Social Network Analysis Demonstration

Jennifer Watling Neal
Assistant Professor, Department of Psychology
Michigan State University

Jennifer Watling Neal is an assistant professor of ecological-community psychology at Michigan State University. Her research focuses on (1) school districts’ access to and use of research evidence; (2) the role of teacher advice networks in the adoption and use of classroom practices; and (3) associations between children’s peer social networks and classroom behavior. She is also interested in the advancement of social network data collection and analytic methodologies. Neal focuses her work on urban and low-income elementary schools and has collected social network data in several public school districts. Along with Zachary Neal, she is a principal investigator on NIMH and W.T. Grant Foundation funded projects to explore the role of social networks in the transfer of information and research evidence about instructional, health, and mental health programs in Michigan public school districts. Her research has appeared in journals such as Child Development, American Journal of Community Psychology, Sociology of Education, Social Development, Journal of Community Psychology, Aggressive Behavior, Journal of Urban Affairs, and Journal of Early Adolescence. In addition, she has given invited talks on the use of social networks in dissemination and implementation research at the NIH Conference on Dissemination and Implementation, the Association for Psychological Science, and the Association for Behavioral and Cognitive Therapies.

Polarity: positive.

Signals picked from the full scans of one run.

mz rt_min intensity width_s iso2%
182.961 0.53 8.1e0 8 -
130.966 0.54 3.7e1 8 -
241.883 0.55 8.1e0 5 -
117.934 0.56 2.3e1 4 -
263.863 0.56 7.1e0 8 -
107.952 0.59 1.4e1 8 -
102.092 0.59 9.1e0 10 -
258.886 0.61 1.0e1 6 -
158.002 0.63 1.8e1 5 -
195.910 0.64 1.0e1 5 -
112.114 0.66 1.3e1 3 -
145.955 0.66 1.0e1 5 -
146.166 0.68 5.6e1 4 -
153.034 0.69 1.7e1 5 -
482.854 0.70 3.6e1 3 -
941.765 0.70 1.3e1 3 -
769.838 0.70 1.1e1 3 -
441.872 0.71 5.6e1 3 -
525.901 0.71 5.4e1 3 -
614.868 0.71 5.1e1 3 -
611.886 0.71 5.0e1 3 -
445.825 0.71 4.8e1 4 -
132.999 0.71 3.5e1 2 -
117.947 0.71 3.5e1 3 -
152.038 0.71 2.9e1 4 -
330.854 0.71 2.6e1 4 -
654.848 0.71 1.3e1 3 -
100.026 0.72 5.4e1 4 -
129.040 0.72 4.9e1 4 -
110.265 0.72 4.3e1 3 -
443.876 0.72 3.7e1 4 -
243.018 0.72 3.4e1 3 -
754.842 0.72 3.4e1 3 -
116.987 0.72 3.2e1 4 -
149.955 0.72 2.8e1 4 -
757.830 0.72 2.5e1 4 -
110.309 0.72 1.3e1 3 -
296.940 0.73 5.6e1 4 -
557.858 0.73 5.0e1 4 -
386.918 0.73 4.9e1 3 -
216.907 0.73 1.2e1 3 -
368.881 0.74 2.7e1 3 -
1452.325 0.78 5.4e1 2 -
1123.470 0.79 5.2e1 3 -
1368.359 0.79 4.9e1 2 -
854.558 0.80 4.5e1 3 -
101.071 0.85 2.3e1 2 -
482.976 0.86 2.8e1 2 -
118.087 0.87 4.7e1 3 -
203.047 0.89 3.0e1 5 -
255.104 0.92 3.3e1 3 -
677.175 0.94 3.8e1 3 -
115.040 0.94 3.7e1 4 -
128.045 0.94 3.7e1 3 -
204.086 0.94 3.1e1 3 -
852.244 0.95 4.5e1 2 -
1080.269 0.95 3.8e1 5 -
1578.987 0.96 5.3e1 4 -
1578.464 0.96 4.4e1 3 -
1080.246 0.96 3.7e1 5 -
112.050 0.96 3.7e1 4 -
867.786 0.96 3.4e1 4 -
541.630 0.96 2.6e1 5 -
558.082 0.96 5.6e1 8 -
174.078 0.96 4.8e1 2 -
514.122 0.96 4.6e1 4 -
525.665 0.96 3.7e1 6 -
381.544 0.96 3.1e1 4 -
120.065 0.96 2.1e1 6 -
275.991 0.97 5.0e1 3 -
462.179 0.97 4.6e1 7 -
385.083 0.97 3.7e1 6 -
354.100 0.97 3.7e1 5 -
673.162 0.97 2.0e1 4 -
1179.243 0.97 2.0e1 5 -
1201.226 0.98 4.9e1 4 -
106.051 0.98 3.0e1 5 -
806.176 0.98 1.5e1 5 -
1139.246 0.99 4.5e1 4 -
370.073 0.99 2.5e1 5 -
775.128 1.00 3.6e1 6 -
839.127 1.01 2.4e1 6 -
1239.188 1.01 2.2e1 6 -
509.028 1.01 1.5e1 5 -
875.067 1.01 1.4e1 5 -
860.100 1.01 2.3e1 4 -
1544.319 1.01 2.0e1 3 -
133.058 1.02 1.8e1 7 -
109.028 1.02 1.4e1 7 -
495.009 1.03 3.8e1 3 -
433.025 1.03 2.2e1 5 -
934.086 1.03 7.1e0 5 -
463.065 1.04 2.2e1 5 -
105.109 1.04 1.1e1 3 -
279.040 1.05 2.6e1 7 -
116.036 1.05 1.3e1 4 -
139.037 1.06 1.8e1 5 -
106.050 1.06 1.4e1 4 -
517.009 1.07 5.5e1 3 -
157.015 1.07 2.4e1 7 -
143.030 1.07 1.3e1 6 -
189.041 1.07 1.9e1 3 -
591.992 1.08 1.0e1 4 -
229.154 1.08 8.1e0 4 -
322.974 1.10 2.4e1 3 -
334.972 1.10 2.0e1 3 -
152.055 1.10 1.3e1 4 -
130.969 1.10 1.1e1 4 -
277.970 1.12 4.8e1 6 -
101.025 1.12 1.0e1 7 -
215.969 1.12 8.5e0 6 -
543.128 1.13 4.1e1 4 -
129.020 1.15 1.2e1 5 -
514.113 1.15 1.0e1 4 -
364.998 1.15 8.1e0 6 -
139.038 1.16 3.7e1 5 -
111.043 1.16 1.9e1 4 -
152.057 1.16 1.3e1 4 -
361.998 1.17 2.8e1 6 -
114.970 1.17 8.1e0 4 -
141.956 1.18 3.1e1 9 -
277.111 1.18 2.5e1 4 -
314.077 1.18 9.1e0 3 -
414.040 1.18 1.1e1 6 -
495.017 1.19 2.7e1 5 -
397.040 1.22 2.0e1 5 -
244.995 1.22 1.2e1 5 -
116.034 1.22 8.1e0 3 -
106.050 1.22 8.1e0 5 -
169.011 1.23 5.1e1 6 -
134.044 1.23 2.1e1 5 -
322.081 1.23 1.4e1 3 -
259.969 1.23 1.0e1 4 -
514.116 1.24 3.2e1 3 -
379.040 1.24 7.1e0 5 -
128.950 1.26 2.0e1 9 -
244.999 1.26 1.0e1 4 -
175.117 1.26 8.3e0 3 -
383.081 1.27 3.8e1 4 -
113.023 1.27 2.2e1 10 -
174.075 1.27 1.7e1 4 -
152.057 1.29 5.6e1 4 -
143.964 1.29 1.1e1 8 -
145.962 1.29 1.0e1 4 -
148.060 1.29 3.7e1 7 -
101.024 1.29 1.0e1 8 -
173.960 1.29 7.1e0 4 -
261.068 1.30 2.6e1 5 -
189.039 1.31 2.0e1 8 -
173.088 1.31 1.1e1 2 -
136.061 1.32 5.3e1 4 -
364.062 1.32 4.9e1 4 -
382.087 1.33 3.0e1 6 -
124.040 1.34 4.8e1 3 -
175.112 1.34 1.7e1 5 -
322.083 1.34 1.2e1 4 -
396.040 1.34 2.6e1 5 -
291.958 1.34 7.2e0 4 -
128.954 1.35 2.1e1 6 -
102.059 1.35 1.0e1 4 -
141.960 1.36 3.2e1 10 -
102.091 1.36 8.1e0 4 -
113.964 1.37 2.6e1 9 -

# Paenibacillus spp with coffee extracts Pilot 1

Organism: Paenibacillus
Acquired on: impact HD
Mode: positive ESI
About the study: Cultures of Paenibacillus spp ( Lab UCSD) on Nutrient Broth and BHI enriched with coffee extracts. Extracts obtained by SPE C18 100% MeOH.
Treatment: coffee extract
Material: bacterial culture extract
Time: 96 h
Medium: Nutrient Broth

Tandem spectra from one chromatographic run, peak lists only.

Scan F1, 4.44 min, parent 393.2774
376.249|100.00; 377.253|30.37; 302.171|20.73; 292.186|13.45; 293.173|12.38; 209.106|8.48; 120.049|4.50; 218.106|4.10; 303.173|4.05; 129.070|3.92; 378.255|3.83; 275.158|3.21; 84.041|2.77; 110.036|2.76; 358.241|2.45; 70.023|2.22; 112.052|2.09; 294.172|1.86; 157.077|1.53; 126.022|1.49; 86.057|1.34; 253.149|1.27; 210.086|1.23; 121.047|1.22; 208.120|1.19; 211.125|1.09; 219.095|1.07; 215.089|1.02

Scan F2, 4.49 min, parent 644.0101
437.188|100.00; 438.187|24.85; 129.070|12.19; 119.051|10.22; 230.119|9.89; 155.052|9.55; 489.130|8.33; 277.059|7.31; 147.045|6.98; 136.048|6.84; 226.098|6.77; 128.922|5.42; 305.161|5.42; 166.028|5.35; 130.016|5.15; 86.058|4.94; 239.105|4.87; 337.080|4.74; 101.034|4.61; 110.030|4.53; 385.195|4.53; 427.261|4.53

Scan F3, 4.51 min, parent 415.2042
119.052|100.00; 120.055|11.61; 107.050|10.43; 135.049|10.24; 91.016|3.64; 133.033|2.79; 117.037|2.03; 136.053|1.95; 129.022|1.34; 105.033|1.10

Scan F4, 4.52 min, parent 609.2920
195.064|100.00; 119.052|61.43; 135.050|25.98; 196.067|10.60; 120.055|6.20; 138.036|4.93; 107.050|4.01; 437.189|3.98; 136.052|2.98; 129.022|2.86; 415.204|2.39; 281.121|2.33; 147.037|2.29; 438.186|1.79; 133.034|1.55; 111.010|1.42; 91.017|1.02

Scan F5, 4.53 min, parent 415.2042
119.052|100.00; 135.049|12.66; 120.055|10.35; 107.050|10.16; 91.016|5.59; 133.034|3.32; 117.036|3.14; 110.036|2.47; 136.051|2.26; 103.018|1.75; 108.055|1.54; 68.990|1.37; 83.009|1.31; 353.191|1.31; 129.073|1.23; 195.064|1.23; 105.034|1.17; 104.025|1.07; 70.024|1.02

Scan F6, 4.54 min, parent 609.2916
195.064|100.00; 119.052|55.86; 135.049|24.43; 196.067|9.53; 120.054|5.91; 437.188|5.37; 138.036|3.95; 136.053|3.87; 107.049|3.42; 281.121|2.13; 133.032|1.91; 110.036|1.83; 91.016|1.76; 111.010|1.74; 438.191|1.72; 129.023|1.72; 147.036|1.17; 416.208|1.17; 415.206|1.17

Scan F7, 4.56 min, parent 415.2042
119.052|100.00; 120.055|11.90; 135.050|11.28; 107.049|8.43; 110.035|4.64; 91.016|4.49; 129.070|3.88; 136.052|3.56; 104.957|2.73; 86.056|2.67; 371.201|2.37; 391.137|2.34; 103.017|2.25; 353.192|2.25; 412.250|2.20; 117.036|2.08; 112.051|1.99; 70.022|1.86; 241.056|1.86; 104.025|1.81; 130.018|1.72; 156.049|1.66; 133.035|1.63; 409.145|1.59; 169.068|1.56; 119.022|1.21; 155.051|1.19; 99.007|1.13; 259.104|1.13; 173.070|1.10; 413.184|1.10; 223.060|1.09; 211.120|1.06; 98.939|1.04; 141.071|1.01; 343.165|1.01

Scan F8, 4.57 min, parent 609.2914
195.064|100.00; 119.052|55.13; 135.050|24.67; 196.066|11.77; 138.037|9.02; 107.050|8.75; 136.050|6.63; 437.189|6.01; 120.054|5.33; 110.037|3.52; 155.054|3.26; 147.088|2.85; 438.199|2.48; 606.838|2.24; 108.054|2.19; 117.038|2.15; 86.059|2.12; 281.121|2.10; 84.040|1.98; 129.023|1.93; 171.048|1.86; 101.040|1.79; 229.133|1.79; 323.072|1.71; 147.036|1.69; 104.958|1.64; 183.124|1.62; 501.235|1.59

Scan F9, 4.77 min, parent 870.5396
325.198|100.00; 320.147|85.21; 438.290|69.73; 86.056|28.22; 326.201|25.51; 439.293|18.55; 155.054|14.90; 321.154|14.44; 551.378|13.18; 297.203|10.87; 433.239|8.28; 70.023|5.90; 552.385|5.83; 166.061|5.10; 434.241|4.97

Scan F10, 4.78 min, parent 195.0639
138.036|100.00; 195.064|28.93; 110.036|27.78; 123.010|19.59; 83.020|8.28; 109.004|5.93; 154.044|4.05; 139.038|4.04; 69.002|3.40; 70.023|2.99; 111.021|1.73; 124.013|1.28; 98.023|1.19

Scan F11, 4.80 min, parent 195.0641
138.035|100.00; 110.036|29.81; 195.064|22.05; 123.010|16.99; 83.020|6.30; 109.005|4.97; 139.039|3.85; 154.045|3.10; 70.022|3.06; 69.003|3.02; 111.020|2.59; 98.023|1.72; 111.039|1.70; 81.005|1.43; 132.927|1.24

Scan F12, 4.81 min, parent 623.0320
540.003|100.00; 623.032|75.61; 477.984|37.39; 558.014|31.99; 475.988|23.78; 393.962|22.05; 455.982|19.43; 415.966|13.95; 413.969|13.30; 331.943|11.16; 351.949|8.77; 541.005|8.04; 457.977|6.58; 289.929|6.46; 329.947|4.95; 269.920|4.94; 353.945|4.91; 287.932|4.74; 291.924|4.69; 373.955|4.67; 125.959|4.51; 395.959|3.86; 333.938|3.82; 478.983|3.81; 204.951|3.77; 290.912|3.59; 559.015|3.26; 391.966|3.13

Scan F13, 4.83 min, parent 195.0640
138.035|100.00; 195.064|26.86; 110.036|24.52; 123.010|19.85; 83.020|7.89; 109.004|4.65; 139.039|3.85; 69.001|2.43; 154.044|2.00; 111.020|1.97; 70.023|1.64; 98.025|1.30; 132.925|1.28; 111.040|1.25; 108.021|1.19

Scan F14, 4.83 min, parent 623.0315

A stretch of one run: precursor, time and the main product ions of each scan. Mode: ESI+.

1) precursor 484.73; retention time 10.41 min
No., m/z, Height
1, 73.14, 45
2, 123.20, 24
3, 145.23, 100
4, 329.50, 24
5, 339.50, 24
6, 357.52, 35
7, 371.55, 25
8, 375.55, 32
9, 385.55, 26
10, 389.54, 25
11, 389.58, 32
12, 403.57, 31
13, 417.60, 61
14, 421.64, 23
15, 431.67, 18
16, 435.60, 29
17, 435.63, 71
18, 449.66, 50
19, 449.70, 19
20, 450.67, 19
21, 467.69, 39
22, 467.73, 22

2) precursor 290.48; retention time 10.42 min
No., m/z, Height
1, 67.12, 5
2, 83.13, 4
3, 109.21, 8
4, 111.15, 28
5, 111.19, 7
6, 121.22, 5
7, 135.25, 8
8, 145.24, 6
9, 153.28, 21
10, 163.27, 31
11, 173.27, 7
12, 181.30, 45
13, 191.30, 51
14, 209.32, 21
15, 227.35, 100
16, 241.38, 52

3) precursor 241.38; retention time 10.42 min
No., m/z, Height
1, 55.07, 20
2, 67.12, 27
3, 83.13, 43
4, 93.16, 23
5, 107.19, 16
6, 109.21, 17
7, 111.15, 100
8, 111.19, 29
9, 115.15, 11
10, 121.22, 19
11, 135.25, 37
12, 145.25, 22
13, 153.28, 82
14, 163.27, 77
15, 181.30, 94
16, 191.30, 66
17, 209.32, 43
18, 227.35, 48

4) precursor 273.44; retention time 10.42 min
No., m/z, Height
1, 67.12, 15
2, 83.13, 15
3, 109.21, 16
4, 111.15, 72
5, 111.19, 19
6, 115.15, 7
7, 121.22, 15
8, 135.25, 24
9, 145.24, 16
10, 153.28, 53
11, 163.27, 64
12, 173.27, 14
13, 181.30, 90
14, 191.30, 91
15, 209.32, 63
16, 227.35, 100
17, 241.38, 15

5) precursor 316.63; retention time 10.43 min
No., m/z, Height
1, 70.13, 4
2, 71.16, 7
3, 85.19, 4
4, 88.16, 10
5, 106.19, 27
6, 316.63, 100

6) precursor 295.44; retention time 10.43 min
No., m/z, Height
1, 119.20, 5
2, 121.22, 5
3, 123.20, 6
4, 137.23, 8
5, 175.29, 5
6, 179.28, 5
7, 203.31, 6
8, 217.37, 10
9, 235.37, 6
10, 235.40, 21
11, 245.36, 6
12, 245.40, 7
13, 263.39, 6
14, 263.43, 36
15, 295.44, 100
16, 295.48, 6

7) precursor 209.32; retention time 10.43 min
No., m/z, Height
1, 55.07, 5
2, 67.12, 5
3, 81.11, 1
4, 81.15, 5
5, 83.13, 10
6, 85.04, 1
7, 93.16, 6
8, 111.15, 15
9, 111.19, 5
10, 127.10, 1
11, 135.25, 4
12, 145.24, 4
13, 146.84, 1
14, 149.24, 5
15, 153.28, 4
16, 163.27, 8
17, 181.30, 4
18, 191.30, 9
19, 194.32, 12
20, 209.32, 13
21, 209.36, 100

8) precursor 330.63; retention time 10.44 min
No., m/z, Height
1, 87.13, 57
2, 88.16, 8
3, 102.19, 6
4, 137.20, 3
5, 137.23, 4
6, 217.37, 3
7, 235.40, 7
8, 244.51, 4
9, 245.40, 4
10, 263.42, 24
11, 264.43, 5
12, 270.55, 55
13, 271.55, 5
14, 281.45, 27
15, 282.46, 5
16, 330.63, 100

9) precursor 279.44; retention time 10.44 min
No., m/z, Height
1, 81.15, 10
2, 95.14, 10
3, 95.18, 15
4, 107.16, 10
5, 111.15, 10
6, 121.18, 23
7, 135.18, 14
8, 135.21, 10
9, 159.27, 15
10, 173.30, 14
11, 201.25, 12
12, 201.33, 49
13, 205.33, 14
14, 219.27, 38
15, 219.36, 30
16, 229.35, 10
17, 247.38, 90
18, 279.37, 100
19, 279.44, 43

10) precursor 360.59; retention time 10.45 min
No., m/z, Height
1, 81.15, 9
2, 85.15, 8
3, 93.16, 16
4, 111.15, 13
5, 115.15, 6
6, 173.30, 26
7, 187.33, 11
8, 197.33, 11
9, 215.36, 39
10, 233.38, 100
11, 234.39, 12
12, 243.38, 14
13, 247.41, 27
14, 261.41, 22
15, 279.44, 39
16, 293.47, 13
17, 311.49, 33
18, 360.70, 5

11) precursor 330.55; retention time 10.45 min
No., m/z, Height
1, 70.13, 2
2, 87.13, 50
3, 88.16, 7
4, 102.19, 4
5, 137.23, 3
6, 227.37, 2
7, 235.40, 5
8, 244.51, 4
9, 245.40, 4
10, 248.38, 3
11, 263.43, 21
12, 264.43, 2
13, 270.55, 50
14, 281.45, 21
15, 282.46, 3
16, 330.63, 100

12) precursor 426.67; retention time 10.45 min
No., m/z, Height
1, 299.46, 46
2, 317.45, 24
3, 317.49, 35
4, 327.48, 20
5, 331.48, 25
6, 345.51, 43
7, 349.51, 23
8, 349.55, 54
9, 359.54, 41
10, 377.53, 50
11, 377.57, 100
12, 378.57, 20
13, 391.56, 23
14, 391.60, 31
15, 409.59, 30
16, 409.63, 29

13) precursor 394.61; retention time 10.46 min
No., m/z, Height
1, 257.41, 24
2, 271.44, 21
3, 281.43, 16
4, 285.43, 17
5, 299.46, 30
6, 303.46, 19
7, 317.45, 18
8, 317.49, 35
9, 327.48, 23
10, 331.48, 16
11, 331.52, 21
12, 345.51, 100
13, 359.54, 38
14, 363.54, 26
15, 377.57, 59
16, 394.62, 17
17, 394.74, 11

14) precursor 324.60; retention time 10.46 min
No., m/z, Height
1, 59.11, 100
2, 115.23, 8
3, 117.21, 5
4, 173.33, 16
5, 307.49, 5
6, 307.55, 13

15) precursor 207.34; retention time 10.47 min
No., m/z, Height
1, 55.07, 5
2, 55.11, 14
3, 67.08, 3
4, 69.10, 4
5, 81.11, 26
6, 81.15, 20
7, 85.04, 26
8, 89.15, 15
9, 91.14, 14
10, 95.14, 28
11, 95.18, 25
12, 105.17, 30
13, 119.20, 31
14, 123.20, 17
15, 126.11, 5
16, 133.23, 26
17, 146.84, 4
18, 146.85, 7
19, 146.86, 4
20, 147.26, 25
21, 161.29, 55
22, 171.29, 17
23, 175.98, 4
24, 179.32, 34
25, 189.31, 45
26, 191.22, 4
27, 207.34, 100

Session Description

Social network analysis (SNA) is a paradigmatic approach to research that focuses on understanding the structure of relationships between a set of actors (e.g., individuals, organizations, communities) instead of their individual attributes (e.g., race/ethnicity, size, geographic location). This approach is particularly promising for understanding systems and informing community change efforts. In this section, I provide a basic introduction to SNA that covers major theoretical principles, network measurement and data collection, and the representation of network data. To illustrate how SNA can be applied to solve real world problems, I describe how our research team used SNA to understand the dissemination and implementation of the Promoting Academic Success (PAS) Project among teachers. The PAS project is an intervention designed to improve educational outcomes for minority boys in elementary schools.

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